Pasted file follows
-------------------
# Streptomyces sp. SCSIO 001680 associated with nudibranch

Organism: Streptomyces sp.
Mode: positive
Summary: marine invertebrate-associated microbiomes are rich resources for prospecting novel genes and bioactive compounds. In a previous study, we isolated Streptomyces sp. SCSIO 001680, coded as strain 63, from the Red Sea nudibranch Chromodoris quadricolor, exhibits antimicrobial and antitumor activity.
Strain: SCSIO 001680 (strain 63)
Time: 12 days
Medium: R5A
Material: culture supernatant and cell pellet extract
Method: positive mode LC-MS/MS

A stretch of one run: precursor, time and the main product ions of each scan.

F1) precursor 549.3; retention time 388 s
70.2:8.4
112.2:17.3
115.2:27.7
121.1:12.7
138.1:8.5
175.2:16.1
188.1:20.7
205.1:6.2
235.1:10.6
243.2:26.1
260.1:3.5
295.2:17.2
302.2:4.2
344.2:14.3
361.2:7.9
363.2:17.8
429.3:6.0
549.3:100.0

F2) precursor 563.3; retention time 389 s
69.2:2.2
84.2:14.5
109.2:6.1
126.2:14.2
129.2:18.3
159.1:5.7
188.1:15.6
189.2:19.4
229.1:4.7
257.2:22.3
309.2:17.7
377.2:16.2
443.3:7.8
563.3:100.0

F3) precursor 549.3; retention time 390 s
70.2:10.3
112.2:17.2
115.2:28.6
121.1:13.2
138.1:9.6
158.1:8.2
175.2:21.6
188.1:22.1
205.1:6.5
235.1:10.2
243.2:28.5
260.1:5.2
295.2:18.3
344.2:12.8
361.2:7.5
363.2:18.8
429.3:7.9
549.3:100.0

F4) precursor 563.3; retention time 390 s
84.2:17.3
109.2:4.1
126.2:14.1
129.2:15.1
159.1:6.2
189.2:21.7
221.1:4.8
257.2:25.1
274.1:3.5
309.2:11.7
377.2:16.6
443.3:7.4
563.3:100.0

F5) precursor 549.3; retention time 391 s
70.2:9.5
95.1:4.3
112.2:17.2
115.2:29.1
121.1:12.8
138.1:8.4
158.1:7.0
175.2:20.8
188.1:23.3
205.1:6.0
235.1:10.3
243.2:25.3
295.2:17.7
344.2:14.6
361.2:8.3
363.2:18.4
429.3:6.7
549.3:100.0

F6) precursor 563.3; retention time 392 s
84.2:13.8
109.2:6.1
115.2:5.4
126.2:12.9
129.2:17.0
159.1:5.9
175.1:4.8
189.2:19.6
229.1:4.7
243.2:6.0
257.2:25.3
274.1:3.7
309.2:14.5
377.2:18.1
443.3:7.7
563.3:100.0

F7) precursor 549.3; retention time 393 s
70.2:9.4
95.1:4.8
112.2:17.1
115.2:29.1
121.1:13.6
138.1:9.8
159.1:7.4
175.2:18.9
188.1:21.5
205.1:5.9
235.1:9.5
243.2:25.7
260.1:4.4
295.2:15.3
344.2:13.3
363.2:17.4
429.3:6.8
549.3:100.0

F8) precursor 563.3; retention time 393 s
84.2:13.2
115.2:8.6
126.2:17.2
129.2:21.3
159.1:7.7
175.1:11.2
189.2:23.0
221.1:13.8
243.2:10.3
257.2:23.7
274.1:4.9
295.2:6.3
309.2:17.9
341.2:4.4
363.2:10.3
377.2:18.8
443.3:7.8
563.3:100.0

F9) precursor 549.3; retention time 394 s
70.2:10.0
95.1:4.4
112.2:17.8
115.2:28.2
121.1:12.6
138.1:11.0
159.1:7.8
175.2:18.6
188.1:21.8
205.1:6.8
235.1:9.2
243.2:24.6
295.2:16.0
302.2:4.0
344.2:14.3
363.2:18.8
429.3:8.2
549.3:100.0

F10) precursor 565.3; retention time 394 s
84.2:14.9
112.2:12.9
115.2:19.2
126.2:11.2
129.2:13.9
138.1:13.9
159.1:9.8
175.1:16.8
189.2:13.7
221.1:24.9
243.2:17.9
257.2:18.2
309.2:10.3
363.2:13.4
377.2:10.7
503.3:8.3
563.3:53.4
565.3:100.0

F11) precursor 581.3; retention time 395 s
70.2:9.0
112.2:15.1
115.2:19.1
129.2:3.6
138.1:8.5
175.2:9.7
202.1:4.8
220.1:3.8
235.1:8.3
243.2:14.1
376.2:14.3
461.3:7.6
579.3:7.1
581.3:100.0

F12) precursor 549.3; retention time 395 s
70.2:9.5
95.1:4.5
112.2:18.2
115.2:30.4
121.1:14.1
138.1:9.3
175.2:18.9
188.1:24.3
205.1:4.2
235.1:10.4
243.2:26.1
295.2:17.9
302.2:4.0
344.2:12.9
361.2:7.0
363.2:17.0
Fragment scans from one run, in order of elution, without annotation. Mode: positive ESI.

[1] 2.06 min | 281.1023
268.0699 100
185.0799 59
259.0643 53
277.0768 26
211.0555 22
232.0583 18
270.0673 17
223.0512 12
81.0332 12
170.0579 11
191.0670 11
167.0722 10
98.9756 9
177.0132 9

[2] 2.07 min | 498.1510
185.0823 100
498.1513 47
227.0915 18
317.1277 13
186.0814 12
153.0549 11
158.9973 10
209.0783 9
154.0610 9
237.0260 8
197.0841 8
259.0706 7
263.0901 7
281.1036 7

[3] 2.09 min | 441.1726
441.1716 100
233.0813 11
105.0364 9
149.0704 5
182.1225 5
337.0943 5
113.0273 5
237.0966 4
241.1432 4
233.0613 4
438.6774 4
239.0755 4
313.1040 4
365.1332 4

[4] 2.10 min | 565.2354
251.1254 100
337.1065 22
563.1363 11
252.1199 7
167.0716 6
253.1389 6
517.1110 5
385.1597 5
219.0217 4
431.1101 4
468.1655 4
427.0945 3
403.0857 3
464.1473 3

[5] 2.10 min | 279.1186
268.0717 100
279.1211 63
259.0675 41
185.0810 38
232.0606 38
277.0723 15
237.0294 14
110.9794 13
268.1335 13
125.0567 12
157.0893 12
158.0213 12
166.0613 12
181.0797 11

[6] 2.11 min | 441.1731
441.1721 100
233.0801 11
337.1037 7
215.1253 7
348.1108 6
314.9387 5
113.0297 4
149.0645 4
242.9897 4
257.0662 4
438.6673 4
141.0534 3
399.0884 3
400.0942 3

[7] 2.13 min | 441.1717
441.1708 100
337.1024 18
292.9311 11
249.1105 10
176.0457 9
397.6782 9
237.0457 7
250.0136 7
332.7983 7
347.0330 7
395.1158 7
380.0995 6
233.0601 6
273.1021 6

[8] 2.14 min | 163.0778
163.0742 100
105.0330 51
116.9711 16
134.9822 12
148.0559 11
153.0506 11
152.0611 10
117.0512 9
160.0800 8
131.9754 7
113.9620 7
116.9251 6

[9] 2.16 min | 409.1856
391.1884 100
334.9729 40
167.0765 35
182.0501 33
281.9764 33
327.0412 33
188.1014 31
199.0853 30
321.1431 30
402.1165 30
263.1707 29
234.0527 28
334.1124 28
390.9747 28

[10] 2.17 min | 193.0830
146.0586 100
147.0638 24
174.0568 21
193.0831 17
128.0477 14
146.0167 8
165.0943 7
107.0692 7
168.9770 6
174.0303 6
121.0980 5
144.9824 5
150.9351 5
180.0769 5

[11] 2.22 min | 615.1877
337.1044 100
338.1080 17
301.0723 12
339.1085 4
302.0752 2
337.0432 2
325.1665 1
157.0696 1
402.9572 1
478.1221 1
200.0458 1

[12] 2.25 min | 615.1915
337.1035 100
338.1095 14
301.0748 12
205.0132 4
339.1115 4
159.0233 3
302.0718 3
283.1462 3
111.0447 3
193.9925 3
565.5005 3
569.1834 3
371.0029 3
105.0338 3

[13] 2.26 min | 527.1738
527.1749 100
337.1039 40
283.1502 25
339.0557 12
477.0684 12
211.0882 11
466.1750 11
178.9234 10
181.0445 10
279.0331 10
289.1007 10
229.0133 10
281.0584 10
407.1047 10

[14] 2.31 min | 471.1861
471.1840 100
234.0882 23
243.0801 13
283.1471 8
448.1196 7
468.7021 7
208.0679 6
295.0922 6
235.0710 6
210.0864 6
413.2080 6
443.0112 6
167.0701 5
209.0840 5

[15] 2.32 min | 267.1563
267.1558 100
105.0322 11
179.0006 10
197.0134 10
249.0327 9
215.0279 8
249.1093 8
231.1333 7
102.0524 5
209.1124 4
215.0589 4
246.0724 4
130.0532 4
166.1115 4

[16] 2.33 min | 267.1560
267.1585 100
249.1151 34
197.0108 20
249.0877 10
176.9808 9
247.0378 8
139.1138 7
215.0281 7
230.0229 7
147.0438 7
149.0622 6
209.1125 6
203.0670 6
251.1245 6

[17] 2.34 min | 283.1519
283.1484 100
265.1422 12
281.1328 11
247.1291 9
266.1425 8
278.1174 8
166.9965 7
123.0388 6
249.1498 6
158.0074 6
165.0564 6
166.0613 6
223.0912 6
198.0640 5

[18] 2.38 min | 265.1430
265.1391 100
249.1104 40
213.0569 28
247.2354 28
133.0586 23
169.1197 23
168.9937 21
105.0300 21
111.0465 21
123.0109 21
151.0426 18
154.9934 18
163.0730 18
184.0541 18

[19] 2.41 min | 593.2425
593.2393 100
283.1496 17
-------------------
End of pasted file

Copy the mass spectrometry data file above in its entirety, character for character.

# Streptomyces sp. SCSIO 001680 associated with nudibranch

Organism: Streptomyces sp.
Mode: positive
Summary: marine invertebrate-associated microbiomes are rich resources for prospecting novel genes and bioactive compounds. In a previous study, we isolated Streptomyces sp. SCSIO 001680, coded as strain 63, from the Red Sea nudibranch Chromodoris quadricolor, exhibits antimicrobial and antitumor activity.
Strain: SCSIO 001680 (strain 63)
Time: 12 days
Medium: R5A
Material: culture supernatant and cell pellet extract
Method: positive mode LC-MS/MS

A stretch of one run: precursor, time and the main product ions of each scan.

F1) precursor 549.3; retention time 388 s
70.2:8.4
112.2:17.3
115.2:27.7
121.1:12.7
138.1:8.5
175.2:16.1
188.1:20.7
205.1:6.2
235.1:10.6
243.2:26.1
260.1:3.5
295.2:17.2
302.2:4.2
344.2:14.3
361.2:7.9
363.2:17.8
429.3:6.0
549.3:100.0

F2) precursor 563.3; retention time 389 s
69.2:2.2
84.2:14.5
109.2:6.1
126.2:14.2
129.2:18.3
159.1:5.7
188.1:15.6
189.2:19.4
229.1:4.7
257.2:22.3
309.2:17.7
377.2:16.2
443.3:7.8
563.3:100.0

F3) precursor 549.3; retention time 390 s
70.2:10.3
112.2:17.2
115.2:28.6
121.1:13.2
138.1:9.6
158.1:8.2
175.2:21.6
188.1:22.1
205.1:6.5
235.1:10.2
243.2:28.5
260.1:5.2
295.2:18.3
344.2:12.8
361.2:7.5
363.2:18.8
429.3:7.9
549.3:100.0

F4) precursor 563.3; retention time 390 s
84.2:17.3
109.2:4.1
126.2:14.1
129.2:15.1
159.1:6.2
189.2:21.7
221.1:4.8
257.2:25.1
274.1:3.5
309.2:11.7
377.2:16.6
443.3:7.4
563.3:100.0

F5) precursor 549.3; retention time 391 s
70.2:9.5
95.1:4.3
112.2:17.2
115.2:29.1
121.1:12.8
138.1:8.4
158.1:7.0
175.2:20.8
188.1:23.3
205.1:6.0
235.1:10.3
243.2:25.3
295.2:17.7
344.2:14.6
361.2:8.3
363.2:18.4
429.3:6.7
549.3:100.0

F6) precursor 563.3; retention time 392 s
84.2:13.8
109.2:6.1
115.2:5.4
126.2:12.9
129.2:17.0
159.1:5.9
175.1:4.8
189.2:19.6
229.1:4.7
243.2:6.0
257.2:25.3
274.1:3.7
309.2:14.5
377.2:18.1
443.3:7.7
563.3:100.0

F7) precursor 549.3; retention time 393 s
70.2:9.4
95.1:4.8
112.2:17.1
115.2:29.1
121.1:13.6
138.1:9.8
159.1:7.4
175.2:18.9
188.1:21.5
205.1:5.9
235.1:9.5
243.2:25.7
260.1:4.4
295.2:15.3
344.2:13.3
363.2:17.4
429.3:6.8
549.3:100.0

F8) precursor 563.3; retention time 393 s
84.2:13.2
115.2:8.6
126.2:17.2
129.2:21.3
159.1:7.7
175.1:11.2
189.2:23.0
221.1:13.8
243.2:10.3
257.2:23.7
274.1:4.9
295.2:6.3
309.2:17.9
341.2:4.4
363.2:10.3
377.2:18.8
443.3:7.8
563.3:100.0

F9) precursor 549.3; retention time 394 s
70.2:10.0
95.1:4.4
112.2:17.8
115.2:28.2
121.1:12.6
138.1:11.0
159.1:7.8
175.2:18.6
188.1:21.8
205.1:6.8
235.1:9.2
243.2:24.6
295.2:16.0
302.2:4.0
344.2:14.3
363.2:18.8
429.3:8.2
549.3:100.0

F10) precursor 565.3; retention time 394 s
84.2:14.9
112.2:12.9
115.2:19.2
126.2:11.2
129.2:13.9
138.1:13.9
159.1:9.8
175.1:16.8
189.2:13.7
221.1:24.9
243.2:17.9
257.2:18.2
309.2:10.3
363.2:13.4
377.2:10.7
503.3:8.3
563.3:53.4
565.3:100.0

F11) precursor 581.3; retention time 395 s
70.2:9.0
112.2:15.1
115.2:19.1
129.2:3.6
138.1:8.5
175.2:9.7
202.1:4.8
220.1:3.8
235.1:8.3
243.2:14.1
376.2:14.3
461.3:7.6
579.3:7.1
581.3:100.0

F12) precursor 549.3; retention time 395 s
70.2:9.5
95.1:4.5
112.2:18.2
115.2:30.4
121.1:14.1
138.1:9.3
175.2:18.9
188.1:24.3
205.1:4.2
235.1:10.4
243.2:26.1
295.2:17.9
302.2:4.0
344.2:12.9
361.2:7.0
363.2:17.0
Fragment scans from one run, in order of elution, without annotation. Mode: positive ESI.

[1] 2.06 min | 281.1023
268.0699 100
185.0799 59
259.0643 53
277.0768 26
211.0555 22
232.0583 18
270.0673 17
223.0512 12
81.0332 12
170.0579 11
191.0670 11
167.0722 10
98.9756 9
177.0132 9

[2] 2.07 min | 498.1510
185.0823 100
498.1513 47
227.0915 18
317.1277 13
186.0814 12
153.0549 11
158.9973 10
209.0783 9
154.0610 9
237.0260 8
197.0841 8
259.0706 7
263.0901 7
281.1036 7

[3] 2.09 min | 441.1726
441.1716 100
233.0813 11
105.0364 9
149.0704 5
182.1225 5
337.0943 5
113.0273 5
237.0966 4
241.1432 4
233.0613 4
438.6774 4
239.0755 4
313.1040 4
365.1332 4

[4] 2.10 min | 565.2354
251.1254 100
337.1065 22
563.1363 11
252.1199 7
167.0716 6
253.1389 6
517.1110 5
385.1597 5
219.0217 4
431.1101 4
468.1655 4
427.0945 3
403.0857 3
464.1473 3

[5] 2.10 min | 279.1186
268.0717 100
279.1211 63
259.0675 41
185.0810 38
232.0606 38
277.0723 15
237.0294 14
110.9794 13
268.1335 13
125.0567 12
157.0893 12
158.0213 12
166.0613 12
181.0797 11

[6] 2.11 min | 441.1731
441.1721 100
233.0801 11
337.1037 7
215.1253 7
348.1108 6
314.9387 5
113.0297 4
149.0645 4
242.9897 4
257.0662 4
438.6673 4
141.0534 3
399.0884 3
400.0942 3

[7] 2.13 min | 441.1717
441.1708 100
337.1024 18
292.9311 11
249.1105 10
176.0457 9
397.6782 9
237.0457 7
250.0136 7
332.7983 7
347.0330 7
395.1158 7
380.0995 6
233.0601 6
273.1021 6

[8] 2.14 min | 163.0778
163.0742 100
105.0330 51
116.9711 16
134.9822 12
148.0559 11
153.0506 11
152.0611 10
117.0512 9
160.0800 8
131.9754 7
113.9620 7
116.9251 6

[9] 2.16 min | 409.1856
391.1884 100
334.9729 40
167.0765 35
182.0501 33
281.9764 33
327.0412 33
188.1014 31
199.0853 30
321.1431 30
402.1165 30
263.1707 29
234.0527 28
334.1124 28
390.9747 28

[10] 2.17 min | 193.0830
146.0586 100
147.0638 24
174.0568 21
193.0831 17
128.0477 14
146.0167 8
165.0943 7
107.0692 7
168.9770 6
174.0303 6
121.0980 5
144.9824 5
150.9351 5
180.0769 5

[11] 2.22 min | 615.1877
337.1044 100
338.1080 17
301.0723 12
339.1085 4
302.0752 2
337.0432 2
325.1665 1
157.0696 1
402.9572 1
478.1221 1
200.0458 1

[12] 2.25 min | 615.1915
337.1035 100
338.1095 14
301.0748 12
205.0132 4
339.1115 4
159.0233 3
302.0718 3
283.1462 3
111.0447 3
193.9925 3
565.5005 3
569.1834 3
371.0029 3
105.0338 3

[13] 2.26 min | 527.1738
527.1749 100
337.1039 40
283.1502 25
339.0557 12
477.0684 12
211.0882 11
466.1750 11
178.9234 10
181.0445 10
279.0331 10
289.1007 10
229.0133 10
281.0584 10
407.1047 10

[14] 2.31 min | 471.1861
471.1840 100
234.0882 23
243.0801 13
283.1471 8
448.1196 7
468.7021 7
208.0679 6
295.0922 6
235.0710 6
210.0864 6
413.2080 6
443.0112 6
167.0701 5
209.0840 5

[15] 2.32 min | 267.1563
267.1558 100
105.0322 11
179.0006 10
197.0134 10
249.0327 9
215.0279 8
249.1093 8
231.1333 7
102.0524 5
209.1124 4
215.0589 4
246.0724 4
130.0532 4
166.1115 4

[16] 2.33 min | 267.1560
267.1585 100
249.1151 34
197.0108 20
249.0877 10
176.9808 9
247.0378 8
139.1138 7
215.0281 7
230.0229 7
147.0438 7
149.0622 6
209.1125 6
203.0670 6
251.1245 6

[17] 2.34 min | 283.1519
283.1484 100
265.1422 12
281.1328 11
247.1291 9
266.1425 8
278.1174 8
166.9965 7
123.0388 6
249.1498 6
158.0074 6
165.0564 6
166.0613 6
223.0912 6
198.0640 5

[18] 2.38 min | 265.1430
265.1391 100
249.1104 40
213.0569 28
247.2354 28
133.0586 23
169.1197 23
168.9937 21
105.0300 21
111.0465 21
123.0109 21
151.0426 18
154.9934 18
163.0730 18
184.0541 18

[19] 2.41 min | 593.2425
593.2393 100
283.1496 17